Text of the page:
Ogenki desu ka? This is one of the first phrases a student of Japanese encounters, and it corresponds to the greeting “how are you?” although “are you well?” is a better translation as it’s a yes/no question. In the context of this greeting, genki means “fine” or “well” and you can reply to this greeting by saying Hai, genki desu (Yes, I am fine). But genki can have other meanings, such as describing children running around (“energetic”), or someone beaming with happiness about something, or someone getting healthy after an illness. The word can also refer to a man in state of, er, woodiness. The o on ogenki desu ka is an honorific prefix that shows respect, and it’s often found on family titles (okaasan = mother, obaasan = grandmother), Buddhist words (otera = Buddhist temple), and “cute” words often around kids or babies (oshiri = a cute-sounding word for a person’s rear end).
The newest theme in Japan’s political world is eliminating waste, and Japanese municipalities are nothing if not good at wasting the public’s money. Although the concept of company employees enjoying guaranteed lifetime employment faded during the 1990s, Japan’s sprawling layer of bureaucratic komuin (koh-MOO- een), public employees who work in city and prefectural offices, have never had to fear recessions or budget cuts or risutora, the Japanese word for layoffs (from the English word “restructure”). Due to the lack of oversight and years of poor planning, there are too many public employees, three million in the entire country of 120 million, and their salaries add up to a whopping $180 billion a year. Engaging in “bashing” of public employees is a popular pasttime by average Japanese, and my wife is always happy to tell me how slow the clerks moved in the City Office when she went to pick up an official copy of a document. When someone from the city needs to come out to J-List to check on, say, a telephone pole, you can be sure that at least three engineers will show up, two more than are probably needed. Before I started J-List in 1996, I was fortunate to get to work for five months in the local City Office, and I got to see first hand how municipal government worked from the inside. My job was to publish a newsletter for the English-speaking residents of our city, and to act as a bridge between Japanese employees in the city government and foreigners who couldn’t speak the language. Having seen both sides of the coin, I can say that there is a lot of room for improvement in Japan’s municipal government.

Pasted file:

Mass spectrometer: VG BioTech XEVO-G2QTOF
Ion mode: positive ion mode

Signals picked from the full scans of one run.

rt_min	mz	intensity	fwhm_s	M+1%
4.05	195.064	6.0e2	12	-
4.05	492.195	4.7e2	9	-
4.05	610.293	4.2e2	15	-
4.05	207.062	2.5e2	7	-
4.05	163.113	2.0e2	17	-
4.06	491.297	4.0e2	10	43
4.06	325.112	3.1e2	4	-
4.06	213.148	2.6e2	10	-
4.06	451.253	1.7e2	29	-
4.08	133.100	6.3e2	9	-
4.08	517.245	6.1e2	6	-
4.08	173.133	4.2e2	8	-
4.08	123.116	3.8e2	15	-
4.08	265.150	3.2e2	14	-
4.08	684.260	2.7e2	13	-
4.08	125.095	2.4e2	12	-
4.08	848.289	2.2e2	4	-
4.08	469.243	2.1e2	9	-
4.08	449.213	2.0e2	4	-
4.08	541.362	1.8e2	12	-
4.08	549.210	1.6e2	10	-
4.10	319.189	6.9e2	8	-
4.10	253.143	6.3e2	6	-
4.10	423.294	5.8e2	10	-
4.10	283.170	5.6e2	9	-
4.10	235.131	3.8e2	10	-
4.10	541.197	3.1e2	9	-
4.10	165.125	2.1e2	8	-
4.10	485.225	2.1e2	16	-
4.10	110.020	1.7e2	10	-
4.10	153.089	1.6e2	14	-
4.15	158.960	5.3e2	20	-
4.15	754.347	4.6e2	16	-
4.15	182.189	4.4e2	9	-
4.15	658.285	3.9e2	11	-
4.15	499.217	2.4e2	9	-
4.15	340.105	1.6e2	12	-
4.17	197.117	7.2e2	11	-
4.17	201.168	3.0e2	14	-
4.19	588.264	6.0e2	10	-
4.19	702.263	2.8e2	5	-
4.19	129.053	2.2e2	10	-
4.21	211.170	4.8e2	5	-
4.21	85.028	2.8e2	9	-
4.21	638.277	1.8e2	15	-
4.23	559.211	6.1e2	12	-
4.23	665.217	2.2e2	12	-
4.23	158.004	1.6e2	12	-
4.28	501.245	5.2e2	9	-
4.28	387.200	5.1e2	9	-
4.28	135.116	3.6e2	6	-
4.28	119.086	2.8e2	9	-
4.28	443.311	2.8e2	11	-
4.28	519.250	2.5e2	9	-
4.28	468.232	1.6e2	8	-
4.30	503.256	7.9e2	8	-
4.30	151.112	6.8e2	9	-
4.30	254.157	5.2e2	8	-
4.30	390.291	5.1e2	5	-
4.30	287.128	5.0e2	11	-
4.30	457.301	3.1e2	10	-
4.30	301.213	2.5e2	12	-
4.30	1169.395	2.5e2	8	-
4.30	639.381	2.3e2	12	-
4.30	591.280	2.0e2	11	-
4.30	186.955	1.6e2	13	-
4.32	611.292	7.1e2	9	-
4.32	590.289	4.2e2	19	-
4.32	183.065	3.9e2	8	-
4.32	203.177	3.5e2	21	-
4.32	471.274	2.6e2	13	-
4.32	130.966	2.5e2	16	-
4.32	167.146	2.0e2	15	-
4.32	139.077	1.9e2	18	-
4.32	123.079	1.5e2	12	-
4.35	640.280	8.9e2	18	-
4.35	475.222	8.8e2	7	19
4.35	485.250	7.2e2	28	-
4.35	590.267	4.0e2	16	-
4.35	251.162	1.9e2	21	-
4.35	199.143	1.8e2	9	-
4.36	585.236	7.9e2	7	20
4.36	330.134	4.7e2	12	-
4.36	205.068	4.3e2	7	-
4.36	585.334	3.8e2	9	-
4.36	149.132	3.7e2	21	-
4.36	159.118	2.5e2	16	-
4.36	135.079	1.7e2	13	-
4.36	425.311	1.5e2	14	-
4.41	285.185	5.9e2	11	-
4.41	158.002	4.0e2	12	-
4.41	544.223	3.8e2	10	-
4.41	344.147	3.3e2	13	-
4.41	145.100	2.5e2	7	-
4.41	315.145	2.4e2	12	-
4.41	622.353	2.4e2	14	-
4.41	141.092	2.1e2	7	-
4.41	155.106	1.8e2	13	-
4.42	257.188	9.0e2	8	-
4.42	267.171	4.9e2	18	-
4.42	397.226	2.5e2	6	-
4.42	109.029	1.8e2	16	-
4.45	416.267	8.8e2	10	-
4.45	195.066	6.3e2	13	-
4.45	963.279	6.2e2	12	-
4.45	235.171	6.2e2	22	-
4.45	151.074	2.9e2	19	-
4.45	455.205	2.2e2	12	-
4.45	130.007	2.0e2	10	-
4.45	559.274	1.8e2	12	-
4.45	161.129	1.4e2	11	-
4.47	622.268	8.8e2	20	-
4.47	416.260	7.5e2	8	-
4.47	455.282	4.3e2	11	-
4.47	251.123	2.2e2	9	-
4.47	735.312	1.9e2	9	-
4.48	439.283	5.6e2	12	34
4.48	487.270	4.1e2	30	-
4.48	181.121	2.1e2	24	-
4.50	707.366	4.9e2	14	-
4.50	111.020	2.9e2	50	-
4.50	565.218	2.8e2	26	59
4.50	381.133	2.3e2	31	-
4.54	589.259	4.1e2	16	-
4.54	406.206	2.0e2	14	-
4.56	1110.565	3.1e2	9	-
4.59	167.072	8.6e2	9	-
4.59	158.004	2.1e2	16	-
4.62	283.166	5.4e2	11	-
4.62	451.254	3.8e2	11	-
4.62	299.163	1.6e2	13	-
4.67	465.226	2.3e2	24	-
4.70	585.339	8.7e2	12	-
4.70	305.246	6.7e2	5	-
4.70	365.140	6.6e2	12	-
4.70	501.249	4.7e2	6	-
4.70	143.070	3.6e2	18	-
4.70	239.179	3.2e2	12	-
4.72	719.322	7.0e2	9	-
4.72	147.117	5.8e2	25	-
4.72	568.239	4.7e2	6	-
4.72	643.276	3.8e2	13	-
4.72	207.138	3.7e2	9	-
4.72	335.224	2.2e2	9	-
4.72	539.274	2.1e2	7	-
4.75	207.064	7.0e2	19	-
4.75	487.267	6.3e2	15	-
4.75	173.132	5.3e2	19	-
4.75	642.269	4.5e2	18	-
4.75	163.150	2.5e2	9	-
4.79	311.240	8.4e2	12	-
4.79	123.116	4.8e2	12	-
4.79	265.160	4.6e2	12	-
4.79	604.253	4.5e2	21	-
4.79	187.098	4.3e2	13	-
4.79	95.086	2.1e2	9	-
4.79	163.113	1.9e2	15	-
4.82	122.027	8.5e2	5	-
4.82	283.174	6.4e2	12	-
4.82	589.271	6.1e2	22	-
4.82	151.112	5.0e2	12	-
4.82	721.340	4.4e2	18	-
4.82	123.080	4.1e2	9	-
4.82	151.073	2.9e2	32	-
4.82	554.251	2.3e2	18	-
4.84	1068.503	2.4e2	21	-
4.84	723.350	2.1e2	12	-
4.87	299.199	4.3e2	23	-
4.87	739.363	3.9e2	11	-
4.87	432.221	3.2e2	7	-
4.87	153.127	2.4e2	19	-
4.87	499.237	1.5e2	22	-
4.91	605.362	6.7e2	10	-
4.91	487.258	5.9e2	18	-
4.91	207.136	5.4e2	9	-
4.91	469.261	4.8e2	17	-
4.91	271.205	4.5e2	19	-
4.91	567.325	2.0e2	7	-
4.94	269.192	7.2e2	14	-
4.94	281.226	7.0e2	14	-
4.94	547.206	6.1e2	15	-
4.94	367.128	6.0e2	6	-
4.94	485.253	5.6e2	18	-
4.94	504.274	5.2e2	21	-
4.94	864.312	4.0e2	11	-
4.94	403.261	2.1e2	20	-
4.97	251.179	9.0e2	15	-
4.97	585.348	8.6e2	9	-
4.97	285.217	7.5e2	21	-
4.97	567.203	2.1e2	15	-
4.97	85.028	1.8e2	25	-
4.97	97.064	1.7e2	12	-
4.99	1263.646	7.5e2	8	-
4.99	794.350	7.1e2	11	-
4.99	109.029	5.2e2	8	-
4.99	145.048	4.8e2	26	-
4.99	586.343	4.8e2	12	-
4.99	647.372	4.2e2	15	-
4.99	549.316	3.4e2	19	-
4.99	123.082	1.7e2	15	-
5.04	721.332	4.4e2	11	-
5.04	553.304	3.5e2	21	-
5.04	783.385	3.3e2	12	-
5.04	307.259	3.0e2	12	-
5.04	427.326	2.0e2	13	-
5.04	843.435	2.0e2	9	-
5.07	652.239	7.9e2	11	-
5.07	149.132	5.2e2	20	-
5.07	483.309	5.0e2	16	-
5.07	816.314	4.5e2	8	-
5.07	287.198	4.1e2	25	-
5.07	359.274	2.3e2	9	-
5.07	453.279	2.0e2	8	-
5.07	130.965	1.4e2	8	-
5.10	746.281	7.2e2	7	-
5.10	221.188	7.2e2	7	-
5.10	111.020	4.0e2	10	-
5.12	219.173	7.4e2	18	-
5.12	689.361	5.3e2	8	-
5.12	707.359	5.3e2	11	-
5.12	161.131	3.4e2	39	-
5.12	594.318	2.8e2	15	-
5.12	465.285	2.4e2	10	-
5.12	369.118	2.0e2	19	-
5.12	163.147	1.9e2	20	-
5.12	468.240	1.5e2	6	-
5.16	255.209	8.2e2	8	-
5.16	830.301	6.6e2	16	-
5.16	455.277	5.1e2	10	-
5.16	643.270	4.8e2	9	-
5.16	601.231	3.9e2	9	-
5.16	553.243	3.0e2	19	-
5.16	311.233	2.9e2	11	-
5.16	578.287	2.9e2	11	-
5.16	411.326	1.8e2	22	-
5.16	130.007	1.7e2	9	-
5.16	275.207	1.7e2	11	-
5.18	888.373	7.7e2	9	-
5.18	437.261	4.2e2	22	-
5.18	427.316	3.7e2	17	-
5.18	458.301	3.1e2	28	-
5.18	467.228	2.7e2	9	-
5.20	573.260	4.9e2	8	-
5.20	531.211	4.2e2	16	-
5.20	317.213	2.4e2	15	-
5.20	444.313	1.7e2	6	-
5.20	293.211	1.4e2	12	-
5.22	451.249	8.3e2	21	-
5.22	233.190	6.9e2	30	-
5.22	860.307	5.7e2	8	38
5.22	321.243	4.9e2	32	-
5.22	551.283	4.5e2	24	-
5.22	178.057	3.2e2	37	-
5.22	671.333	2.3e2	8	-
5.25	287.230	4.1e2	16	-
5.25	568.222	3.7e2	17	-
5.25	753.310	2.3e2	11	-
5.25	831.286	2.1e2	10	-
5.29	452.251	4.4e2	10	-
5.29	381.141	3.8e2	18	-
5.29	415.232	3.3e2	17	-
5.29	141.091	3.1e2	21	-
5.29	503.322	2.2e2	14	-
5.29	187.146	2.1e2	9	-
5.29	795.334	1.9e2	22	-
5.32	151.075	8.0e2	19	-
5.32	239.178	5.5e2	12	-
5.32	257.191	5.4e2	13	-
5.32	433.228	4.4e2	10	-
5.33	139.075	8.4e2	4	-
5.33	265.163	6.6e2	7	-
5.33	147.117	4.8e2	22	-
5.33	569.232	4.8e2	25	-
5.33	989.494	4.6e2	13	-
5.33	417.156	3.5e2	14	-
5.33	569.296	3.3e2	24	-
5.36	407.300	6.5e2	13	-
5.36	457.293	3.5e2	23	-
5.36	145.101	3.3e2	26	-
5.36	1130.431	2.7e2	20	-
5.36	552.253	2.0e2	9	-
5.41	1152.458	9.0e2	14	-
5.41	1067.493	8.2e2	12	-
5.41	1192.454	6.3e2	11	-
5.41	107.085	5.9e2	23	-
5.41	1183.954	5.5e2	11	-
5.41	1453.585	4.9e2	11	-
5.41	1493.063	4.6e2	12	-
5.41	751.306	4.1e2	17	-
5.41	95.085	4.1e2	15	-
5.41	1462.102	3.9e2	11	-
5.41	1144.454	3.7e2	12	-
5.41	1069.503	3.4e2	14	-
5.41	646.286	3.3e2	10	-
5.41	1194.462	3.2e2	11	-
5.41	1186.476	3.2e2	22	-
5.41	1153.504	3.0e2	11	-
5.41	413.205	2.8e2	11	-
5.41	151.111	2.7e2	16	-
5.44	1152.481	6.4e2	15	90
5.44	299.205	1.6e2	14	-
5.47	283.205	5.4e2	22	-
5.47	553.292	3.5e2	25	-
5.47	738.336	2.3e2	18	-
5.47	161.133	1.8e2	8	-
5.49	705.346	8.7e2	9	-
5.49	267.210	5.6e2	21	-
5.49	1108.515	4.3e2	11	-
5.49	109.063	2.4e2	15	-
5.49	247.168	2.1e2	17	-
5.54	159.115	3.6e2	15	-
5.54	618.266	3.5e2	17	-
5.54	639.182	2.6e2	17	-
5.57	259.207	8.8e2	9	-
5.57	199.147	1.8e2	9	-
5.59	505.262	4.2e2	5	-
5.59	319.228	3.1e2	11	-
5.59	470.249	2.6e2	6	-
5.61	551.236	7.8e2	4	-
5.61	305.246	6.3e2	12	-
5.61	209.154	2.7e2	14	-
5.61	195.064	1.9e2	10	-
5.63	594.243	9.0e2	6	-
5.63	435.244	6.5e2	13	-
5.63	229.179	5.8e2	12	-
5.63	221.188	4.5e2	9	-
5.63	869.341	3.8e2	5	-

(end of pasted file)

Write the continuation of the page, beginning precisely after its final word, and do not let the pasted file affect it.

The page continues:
Among the many unique products J-List offers are the DVDs, photobooks and magazines of Yulia Nova, a beautiful Russian model who was discovered by a Japanese photographer and became a sensation both here in Japan as well as on the Internet. Her next three DVDs are coming soon, and we’ve posted them for preorder now. The new titles feature all new footage shot over the past year that allows fans to see Yulia in a variety of amazing scenes through three seasons: Moscow in the Winter, Spring and Summer. The new titles are long playing (85 mins. each) and are mosaic-free, too!
J-List sells our wacky original T-shirts with funny slogans in Japanese, as well as unique Japan-related designs. While many stores only stock the most popular sizes of T-shirts (typically M-XL), J-List goes out of our way to make as many sizes as we can available, from S (and even XS, on some of the girl’s shirts) to 2XL and 3XL for the men’s shirts and hoodies. We’ve posted 3XL sized shirts for our popular kanji shirts (Gaijin, Ecchi and Sakebito), so if you need a larger size, come visit J-List now. We’ve also got many close-out designs that we’re clearing out to make room for new shirts, so if you’re on the large side, be sure and browse our site for some bargains!